Arnheim, Rudolf. "A Review of Proportion." In Module, Proportion, Symmetry, Rhythm. Vision and Value series. Gyorgy Kepes, ed. New York: George Braziller, 1966.
How are we to account for our capacity of judging spatial relationships? We may contend that, like all other kinds of ethical judgment, this capacity is imposed upon the individual by authorities and thus declare the sense of proportion a gift of the superego: good shape is simply what we have been taught is good. But this theory nips curiosity in the bud. It passes the problem to the science of social interaction and declines to ask why some patterns, rather than others, are selected for transmission. It is ill suited to explain the universal validity of such judgments, which enables us to understand and appreciate the art work of other individuals and civilizations, regardless of whether or not they agree with our own preferences . . . .
Preference for the particular degree of rationality to which a given pattern aspires is in itself the expression of a deep-seated attitude. The range from Mondrain, Nicholson, and Albers to, say, Rodin, reaches from an extreme need for safety, order, and reason to an equally radical enjoyment of lively complexity; and the demands of the Pythagorean adepts of the yardstick and the compass do not lead to absolute beauty but are only the manifestation of a particular style. As long as the analysis of rational shape remains a tool of the fully developed mind it can help to make perceived order explicit. When it replaces vision and stifles expression it becomes a game in vacuo"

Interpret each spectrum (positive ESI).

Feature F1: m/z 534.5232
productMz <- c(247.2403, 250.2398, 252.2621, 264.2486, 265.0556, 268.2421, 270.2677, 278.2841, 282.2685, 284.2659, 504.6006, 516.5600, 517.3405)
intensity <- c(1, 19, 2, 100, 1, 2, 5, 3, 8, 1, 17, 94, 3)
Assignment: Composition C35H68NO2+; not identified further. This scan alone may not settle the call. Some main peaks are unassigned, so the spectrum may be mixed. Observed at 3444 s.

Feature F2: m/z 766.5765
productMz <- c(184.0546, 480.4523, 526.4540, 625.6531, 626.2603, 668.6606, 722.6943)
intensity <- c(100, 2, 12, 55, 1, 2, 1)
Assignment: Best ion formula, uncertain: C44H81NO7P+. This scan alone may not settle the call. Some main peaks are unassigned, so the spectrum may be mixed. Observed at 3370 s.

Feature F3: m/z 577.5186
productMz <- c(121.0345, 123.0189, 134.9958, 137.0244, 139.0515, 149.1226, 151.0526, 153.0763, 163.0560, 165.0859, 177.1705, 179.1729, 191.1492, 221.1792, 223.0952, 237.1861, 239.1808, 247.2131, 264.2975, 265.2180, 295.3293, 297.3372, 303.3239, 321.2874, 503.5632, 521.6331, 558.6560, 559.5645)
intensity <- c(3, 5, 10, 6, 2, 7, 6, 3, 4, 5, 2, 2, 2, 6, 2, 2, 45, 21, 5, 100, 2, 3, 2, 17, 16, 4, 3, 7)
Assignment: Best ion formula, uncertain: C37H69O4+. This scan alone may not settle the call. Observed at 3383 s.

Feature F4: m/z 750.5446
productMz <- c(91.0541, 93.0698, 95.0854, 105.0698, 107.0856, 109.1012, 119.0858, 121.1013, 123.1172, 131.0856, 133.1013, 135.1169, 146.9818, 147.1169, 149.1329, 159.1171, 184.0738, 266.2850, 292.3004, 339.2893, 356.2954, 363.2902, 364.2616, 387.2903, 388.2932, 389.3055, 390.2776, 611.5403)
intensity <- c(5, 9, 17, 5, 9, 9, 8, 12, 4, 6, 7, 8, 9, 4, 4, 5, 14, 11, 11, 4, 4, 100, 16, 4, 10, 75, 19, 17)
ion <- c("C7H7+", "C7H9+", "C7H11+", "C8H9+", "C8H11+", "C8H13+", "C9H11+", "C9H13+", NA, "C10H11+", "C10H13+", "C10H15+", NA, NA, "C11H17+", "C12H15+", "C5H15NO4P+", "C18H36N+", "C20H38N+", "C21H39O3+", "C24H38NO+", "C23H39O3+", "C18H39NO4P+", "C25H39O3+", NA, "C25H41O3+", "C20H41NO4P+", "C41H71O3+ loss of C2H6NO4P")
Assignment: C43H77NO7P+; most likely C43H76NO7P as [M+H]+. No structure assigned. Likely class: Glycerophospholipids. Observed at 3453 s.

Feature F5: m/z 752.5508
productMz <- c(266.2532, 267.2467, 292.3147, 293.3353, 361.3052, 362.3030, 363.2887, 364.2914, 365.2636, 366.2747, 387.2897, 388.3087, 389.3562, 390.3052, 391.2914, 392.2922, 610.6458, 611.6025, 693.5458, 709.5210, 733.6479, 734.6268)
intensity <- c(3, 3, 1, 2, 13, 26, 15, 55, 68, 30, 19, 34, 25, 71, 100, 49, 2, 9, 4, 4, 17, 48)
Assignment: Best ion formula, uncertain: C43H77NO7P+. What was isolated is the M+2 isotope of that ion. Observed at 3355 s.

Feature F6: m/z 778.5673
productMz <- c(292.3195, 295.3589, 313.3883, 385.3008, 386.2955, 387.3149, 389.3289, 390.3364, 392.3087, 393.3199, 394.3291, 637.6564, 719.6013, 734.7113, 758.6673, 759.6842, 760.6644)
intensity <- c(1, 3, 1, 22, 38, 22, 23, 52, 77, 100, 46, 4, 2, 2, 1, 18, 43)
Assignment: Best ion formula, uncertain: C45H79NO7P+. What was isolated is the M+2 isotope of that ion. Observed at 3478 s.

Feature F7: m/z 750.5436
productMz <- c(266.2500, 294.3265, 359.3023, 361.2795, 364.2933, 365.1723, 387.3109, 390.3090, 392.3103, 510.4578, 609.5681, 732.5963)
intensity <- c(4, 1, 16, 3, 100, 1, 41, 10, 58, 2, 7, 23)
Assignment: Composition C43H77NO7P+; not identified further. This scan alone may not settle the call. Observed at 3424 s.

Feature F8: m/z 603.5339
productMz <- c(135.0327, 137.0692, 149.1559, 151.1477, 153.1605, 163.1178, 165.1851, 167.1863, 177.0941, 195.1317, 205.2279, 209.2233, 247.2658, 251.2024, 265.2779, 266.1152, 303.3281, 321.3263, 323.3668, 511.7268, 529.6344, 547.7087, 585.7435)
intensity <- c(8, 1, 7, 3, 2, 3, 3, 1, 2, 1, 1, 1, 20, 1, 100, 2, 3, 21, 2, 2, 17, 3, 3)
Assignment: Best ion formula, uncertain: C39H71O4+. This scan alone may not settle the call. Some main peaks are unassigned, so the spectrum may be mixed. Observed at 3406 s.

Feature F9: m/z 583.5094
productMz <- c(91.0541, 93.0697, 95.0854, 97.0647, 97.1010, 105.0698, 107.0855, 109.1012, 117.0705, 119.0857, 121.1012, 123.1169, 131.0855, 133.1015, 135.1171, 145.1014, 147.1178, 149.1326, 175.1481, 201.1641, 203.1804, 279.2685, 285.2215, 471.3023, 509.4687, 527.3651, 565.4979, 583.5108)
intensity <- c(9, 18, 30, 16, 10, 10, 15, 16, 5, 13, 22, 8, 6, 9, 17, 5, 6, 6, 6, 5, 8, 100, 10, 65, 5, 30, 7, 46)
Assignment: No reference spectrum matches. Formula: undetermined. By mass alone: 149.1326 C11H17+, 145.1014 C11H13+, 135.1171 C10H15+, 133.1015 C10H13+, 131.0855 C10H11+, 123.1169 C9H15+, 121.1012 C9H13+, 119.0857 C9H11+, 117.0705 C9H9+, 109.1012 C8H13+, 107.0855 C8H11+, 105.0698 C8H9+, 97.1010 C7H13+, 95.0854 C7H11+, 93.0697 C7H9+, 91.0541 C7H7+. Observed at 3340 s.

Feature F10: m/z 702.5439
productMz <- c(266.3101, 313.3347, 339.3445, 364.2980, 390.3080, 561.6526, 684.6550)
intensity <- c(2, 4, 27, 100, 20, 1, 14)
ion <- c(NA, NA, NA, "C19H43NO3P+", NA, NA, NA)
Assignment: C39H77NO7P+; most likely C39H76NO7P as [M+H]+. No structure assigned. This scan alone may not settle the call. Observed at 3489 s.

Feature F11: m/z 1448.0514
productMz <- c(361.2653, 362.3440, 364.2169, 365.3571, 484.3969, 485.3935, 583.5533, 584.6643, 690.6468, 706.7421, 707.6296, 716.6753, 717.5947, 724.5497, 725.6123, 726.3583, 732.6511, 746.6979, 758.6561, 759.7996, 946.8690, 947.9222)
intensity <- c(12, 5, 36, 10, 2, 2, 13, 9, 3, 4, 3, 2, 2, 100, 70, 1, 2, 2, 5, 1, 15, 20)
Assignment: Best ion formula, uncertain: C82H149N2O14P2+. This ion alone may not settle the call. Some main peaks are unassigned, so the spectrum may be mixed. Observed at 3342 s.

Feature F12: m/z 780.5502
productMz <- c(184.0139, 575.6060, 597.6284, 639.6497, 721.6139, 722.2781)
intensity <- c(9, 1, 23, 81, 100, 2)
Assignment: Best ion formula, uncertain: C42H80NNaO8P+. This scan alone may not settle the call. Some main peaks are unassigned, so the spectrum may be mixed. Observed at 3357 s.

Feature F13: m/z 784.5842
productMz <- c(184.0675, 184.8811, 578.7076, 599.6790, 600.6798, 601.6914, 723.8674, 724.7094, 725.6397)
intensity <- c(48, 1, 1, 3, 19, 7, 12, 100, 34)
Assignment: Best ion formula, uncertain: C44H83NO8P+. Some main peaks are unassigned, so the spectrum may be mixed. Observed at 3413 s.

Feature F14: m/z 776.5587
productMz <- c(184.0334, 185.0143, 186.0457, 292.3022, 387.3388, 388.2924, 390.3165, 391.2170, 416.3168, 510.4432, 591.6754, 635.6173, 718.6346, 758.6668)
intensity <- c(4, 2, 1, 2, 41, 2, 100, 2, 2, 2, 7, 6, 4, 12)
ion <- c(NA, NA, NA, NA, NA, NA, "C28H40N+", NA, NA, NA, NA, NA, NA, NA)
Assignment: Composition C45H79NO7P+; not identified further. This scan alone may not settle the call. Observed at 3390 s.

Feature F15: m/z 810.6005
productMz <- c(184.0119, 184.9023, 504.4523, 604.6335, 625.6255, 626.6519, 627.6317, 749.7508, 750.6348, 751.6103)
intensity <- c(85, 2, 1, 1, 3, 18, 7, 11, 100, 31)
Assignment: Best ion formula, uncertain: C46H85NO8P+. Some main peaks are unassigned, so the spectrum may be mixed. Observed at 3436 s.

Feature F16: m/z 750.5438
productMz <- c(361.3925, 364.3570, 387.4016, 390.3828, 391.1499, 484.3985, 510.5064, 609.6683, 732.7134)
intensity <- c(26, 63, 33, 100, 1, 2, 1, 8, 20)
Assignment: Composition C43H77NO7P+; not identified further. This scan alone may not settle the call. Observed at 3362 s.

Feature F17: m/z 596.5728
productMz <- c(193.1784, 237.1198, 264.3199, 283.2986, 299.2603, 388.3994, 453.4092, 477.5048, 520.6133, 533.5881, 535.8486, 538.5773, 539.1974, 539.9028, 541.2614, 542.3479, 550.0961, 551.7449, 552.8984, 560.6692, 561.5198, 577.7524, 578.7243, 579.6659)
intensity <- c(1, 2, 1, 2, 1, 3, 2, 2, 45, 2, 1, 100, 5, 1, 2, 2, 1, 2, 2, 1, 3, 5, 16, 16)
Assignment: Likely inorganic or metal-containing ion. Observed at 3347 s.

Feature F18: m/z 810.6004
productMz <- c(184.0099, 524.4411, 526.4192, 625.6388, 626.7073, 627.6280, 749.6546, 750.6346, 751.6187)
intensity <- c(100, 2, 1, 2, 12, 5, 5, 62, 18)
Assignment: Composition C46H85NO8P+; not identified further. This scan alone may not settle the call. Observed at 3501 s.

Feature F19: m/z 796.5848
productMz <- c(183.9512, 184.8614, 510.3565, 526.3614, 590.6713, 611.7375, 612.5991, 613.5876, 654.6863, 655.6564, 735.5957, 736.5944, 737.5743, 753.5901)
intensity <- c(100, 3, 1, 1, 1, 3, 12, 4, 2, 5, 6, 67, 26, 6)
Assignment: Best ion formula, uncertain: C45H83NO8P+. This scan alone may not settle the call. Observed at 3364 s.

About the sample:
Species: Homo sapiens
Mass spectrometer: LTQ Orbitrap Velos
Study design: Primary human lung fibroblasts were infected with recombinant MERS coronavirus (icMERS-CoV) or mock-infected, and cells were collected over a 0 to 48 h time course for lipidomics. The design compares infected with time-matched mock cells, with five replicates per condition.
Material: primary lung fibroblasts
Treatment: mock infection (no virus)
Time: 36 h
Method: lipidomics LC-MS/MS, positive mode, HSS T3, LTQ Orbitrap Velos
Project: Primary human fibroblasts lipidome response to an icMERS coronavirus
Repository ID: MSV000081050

[Arnheim, Rudolf. "A Review of Proportion." In Module, Proportion, Symmetry, Rhythm. Vision and Value series. Gyorgy Kepes, ed. New York: George Braziller, 1966.]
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